So yes, there was a spawn I posted a photo of back on July 31st; spawn #8; this was the one they put down on July 29th. I didn’t run the larval snagger on the night of August 5th as I had hoped, because I still don’t have mine back from it being lent out at least a year prior…not that I even had TIME to go ask for it! Unfortunately, come the evening of August 6th, it was quite clear that MOST of the eggs had hatched, and come night time, I was left with maybe a quarter-sized nest from what had started as several square inches! I pulled the nest for hatching on the 6th, and come morning on the 7th, I had only a handful of larvae.  MOST of the eggs did not hatch, and died later in the day.

Now, 7 days later, I seem to have the same 20 or so offspring that hatched out.  I only added RotiGreen Omega once, right at the start, and only now am seeing things clear up to the point where I might have to do another dose.  Rotifers here lately have been weak following the simultaneous crash of 2 of my 3 cultures, and they haven’t really been rebuilding.  Thus, I’ve never established a self-sustaining population of rotifers in the larval tub, and instead have had to resort to daily influxes.  Still, things are going well I suppose, and today I added in the first offerings of TDO size A.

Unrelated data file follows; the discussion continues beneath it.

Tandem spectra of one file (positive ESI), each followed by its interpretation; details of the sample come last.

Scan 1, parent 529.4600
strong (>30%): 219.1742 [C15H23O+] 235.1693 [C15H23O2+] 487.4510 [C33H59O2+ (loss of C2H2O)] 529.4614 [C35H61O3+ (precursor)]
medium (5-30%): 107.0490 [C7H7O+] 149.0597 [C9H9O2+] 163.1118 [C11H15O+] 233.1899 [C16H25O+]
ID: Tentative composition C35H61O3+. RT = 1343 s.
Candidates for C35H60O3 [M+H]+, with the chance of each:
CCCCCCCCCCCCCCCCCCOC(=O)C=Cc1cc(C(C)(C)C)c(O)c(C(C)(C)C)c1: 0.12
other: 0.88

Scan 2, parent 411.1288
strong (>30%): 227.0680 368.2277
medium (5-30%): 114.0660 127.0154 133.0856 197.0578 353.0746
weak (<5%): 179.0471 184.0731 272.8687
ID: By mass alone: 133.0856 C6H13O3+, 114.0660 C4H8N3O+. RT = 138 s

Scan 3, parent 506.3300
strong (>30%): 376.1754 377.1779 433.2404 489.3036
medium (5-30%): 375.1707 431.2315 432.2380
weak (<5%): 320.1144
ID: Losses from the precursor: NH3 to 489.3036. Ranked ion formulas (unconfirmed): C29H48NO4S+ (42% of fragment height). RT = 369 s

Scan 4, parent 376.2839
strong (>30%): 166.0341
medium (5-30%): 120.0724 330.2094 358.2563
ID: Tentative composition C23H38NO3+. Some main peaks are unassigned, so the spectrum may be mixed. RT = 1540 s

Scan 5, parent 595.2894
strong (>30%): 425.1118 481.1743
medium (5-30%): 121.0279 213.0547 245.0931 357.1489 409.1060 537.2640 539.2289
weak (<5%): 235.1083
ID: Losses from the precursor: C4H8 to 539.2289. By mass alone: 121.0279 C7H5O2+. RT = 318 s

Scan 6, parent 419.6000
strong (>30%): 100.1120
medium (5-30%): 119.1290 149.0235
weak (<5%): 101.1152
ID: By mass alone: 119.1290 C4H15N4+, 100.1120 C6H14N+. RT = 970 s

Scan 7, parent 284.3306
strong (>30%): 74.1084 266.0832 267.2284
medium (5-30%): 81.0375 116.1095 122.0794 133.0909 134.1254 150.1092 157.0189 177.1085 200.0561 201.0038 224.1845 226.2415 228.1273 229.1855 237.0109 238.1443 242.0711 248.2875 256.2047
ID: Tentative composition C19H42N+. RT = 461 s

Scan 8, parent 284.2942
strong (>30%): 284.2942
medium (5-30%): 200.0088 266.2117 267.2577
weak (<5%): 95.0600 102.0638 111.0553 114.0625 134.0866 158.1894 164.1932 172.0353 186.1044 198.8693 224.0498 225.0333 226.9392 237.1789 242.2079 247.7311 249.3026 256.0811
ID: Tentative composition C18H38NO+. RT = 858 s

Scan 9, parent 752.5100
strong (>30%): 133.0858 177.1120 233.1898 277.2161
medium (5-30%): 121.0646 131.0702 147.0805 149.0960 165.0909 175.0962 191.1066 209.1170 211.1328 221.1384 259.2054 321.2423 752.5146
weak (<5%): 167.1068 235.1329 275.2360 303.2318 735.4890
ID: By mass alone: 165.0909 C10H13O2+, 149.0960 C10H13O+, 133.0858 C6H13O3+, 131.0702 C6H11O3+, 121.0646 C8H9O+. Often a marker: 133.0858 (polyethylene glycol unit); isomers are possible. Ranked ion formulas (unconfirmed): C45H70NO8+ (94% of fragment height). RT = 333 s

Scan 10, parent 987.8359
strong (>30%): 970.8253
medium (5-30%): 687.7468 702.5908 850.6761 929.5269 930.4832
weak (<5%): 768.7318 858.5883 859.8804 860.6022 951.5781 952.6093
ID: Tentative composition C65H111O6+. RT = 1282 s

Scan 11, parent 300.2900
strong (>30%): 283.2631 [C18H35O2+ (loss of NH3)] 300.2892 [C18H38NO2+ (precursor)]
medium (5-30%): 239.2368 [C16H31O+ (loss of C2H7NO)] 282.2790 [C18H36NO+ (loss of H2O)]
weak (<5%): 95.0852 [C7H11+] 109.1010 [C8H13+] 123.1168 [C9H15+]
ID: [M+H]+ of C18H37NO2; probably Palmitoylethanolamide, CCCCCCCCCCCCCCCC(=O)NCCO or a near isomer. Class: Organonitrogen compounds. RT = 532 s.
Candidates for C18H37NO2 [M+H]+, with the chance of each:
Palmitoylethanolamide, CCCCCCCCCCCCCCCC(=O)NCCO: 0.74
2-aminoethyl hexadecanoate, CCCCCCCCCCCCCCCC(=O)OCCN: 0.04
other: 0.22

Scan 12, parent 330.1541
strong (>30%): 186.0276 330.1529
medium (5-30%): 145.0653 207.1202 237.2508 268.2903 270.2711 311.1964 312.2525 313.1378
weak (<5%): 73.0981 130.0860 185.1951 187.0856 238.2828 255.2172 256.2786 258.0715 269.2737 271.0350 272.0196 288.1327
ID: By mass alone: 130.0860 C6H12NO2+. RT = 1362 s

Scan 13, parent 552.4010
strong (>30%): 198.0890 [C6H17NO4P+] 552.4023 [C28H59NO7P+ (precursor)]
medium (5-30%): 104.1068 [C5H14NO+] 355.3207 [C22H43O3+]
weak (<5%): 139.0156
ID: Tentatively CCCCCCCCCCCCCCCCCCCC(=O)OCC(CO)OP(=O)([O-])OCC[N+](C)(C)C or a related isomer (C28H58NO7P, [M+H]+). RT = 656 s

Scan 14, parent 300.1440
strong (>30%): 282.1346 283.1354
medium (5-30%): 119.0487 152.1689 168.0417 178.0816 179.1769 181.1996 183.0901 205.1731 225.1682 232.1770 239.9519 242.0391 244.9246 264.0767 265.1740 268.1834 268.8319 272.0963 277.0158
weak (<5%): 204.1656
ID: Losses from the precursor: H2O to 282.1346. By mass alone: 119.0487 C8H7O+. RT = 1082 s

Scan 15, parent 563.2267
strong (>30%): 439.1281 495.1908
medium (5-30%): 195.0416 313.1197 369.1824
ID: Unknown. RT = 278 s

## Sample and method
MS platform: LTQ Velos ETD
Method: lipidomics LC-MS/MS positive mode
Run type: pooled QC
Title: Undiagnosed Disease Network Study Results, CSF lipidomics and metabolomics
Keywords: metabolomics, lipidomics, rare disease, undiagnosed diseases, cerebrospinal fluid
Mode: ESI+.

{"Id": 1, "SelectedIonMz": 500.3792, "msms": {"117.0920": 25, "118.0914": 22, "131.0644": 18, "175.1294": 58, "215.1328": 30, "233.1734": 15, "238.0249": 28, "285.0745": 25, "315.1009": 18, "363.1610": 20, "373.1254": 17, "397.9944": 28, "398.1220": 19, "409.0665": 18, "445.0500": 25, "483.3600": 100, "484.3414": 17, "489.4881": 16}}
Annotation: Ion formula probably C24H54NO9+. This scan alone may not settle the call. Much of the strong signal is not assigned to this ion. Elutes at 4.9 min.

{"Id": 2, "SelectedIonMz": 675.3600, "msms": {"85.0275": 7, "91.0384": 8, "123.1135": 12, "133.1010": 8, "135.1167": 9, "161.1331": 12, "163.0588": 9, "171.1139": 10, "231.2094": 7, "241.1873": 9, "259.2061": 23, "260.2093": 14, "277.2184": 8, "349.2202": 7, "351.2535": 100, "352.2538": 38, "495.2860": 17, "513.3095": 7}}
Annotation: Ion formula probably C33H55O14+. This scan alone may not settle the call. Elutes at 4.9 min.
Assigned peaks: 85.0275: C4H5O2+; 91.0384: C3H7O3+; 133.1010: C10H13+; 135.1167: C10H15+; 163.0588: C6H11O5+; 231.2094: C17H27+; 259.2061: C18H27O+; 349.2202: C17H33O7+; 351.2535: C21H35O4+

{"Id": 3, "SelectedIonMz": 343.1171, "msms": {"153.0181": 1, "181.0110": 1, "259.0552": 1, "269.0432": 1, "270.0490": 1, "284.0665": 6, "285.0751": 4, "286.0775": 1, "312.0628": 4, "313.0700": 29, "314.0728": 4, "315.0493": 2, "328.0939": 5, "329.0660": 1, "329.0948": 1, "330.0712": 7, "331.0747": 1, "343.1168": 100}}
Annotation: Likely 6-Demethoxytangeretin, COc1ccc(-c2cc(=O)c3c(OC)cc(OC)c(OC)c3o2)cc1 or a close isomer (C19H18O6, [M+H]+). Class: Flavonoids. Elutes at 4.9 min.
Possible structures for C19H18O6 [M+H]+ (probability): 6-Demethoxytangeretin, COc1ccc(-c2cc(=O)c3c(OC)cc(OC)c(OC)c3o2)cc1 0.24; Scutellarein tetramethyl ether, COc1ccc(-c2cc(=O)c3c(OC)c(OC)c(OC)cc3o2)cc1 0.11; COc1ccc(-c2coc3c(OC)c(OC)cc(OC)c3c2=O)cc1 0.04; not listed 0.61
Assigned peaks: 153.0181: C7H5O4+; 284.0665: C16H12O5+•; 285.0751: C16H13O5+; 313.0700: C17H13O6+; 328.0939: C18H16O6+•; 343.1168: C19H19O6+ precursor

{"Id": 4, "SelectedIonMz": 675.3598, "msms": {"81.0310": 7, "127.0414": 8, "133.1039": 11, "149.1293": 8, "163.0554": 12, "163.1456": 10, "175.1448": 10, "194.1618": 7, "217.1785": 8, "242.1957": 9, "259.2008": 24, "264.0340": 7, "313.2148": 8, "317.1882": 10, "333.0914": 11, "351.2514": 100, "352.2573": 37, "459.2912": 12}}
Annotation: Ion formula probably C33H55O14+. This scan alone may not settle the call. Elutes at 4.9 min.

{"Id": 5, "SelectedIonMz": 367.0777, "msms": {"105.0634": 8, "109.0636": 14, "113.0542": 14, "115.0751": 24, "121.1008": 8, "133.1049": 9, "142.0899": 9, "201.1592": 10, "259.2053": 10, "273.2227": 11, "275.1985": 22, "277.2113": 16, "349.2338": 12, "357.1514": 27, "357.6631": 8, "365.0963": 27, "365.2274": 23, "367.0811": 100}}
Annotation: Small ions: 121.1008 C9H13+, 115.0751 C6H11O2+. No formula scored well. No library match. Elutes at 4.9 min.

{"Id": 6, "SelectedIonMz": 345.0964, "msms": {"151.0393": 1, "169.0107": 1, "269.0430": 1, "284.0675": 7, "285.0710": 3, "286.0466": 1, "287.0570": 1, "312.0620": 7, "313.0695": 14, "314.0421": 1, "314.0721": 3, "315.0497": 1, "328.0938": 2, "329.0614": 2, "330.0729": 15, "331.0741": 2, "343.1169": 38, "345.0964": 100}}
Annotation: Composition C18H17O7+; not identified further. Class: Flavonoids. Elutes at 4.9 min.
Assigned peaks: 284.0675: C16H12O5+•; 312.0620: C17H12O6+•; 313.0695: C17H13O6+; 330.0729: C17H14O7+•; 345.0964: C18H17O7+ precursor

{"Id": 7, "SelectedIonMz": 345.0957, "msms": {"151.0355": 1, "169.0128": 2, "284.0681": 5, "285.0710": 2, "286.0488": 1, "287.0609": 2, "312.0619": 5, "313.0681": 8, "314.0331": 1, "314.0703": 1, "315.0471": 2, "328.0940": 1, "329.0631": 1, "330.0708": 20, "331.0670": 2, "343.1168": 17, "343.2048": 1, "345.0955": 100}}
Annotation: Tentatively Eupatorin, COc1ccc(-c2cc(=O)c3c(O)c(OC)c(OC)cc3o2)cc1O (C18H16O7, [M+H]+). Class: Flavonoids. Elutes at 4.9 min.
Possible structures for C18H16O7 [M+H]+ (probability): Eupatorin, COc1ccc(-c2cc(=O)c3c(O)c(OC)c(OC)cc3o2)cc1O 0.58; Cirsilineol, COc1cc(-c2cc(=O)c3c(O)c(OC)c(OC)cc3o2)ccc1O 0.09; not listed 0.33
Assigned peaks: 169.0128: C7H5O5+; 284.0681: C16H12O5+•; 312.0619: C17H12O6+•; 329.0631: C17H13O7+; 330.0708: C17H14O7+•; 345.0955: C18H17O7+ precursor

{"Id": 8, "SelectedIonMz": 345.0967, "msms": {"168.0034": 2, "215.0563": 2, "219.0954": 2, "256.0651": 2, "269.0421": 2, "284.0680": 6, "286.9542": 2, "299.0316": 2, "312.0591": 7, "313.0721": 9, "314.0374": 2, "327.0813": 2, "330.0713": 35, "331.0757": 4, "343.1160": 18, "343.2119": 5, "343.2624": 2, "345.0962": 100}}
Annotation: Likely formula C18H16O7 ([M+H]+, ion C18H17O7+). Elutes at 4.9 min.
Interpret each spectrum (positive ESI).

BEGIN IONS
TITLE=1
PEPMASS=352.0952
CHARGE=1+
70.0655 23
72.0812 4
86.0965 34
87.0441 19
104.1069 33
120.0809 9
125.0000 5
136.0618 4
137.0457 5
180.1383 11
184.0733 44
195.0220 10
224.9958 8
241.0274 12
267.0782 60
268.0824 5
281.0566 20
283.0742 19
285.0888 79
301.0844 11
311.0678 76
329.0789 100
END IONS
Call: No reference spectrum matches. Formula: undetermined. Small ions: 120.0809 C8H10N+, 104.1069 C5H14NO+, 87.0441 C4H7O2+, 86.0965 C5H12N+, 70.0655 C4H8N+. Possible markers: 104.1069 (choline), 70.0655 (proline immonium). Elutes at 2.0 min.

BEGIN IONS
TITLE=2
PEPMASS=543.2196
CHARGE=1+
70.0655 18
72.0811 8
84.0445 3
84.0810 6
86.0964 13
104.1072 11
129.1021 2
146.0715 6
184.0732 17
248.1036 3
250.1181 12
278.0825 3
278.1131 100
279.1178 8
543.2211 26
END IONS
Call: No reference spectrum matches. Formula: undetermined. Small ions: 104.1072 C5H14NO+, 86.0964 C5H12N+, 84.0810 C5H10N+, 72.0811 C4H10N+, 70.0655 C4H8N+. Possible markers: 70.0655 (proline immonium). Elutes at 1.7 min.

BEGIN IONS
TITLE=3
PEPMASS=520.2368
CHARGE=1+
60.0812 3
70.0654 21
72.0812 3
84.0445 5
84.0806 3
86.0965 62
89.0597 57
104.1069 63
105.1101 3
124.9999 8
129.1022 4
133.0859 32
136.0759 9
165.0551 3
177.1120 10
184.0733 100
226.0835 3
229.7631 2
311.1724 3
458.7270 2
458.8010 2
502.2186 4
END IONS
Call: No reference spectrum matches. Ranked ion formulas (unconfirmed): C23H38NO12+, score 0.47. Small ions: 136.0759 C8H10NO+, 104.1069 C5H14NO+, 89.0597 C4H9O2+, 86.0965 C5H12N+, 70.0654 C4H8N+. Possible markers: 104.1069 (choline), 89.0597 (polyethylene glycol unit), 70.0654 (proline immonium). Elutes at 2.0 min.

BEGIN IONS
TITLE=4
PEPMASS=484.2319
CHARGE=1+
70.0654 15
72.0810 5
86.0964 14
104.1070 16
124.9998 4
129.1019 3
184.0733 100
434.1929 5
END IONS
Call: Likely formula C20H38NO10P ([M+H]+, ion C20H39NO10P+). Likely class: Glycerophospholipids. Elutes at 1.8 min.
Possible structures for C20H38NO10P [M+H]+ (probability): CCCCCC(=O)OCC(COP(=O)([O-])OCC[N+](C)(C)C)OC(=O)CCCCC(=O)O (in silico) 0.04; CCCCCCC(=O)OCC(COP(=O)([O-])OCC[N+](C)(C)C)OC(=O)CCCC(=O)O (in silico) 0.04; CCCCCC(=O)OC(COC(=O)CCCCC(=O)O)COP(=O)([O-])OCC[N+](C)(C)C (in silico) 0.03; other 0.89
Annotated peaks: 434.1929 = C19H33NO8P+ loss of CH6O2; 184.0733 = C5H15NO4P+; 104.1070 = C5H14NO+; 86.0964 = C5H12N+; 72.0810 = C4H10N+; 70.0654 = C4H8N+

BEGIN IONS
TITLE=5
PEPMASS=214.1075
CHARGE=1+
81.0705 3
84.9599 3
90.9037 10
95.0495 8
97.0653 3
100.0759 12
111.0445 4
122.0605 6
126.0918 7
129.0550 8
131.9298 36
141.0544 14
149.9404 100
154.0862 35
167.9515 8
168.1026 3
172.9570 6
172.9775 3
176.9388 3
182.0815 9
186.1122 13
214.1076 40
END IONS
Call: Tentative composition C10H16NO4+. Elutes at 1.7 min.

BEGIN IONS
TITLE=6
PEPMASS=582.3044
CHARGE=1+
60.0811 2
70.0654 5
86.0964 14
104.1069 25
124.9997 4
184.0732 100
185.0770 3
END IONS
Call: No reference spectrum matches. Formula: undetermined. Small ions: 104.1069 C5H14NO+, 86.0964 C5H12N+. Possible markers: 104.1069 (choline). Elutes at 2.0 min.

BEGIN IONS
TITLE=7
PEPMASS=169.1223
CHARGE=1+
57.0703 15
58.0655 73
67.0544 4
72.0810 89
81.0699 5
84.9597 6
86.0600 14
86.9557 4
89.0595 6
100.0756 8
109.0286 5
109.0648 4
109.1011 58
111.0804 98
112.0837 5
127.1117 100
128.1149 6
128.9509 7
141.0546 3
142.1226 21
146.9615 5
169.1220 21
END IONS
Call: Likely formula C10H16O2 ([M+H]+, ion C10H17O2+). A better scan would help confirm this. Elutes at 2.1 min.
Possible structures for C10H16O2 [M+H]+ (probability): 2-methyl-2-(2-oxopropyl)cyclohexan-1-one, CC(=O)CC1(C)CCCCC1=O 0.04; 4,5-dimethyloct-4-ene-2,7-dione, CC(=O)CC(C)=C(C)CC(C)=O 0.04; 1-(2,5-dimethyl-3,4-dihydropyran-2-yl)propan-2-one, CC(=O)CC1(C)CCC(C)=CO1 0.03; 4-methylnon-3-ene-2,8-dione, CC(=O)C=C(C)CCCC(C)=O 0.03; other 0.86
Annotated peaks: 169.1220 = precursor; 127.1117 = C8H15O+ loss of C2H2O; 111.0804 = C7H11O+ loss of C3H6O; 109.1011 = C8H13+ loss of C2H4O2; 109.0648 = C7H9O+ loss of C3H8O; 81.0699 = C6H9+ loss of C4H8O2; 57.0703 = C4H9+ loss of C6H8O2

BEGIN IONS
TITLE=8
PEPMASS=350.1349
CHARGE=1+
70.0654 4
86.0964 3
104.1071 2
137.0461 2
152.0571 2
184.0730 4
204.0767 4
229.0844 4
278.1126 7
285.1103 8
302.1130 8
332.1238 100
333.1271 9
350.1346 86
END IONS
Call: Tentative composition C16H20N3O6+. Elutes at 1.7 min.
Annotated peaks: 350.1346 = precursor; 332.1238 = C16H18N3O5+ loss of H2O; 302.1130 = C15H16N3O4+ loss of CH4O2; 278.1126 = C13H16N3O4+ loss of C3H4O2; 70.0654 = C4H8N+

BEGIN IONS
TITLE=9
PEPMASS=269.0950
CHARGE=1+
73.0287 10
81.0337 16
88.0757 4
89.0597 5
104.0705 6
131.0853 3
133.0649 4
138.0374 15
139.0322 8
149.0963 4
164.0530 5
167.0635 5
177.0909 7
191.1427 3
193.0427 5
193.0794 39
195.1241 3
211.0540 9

The good news is that the pair certainly seems to be in a routine, as this afternoon, 8-13-2013, they put down another sizable nest.  This is spawn #9 from the pair. It’s only a matter of time before I figure out how to get a BIG group of offspring from these eggs instead of a piddly amount, but until then, it’s going to continue to be a slow trickle at best.

So this amounts to a chronological retelling of the story to date, this time with photos, starting  a couple weeks back now.  Perhaps not in as much detail as my minute-by-minute updates, but a good overview of the run to date.

June 21st, 2012

The ongoing health problems with the Lightning Maroon remained, and the left eye on the Lightning Maroon was showing slight swelling.

On a day initially planned to do a skin-scrape of the fish for further examination, I had to call things off because the fish had started going through pre-spawn motions.

By the time we had finished doing a skin scrape on some Banggai Cardinalfish downstairs, Barb & Heidi from the Great Lakes Aquarium got a super special treat, seeing the actual nest having been spawned while they were here.

Lightning Maroon Clownfish Spawning & Eggs

June 22nd, 2012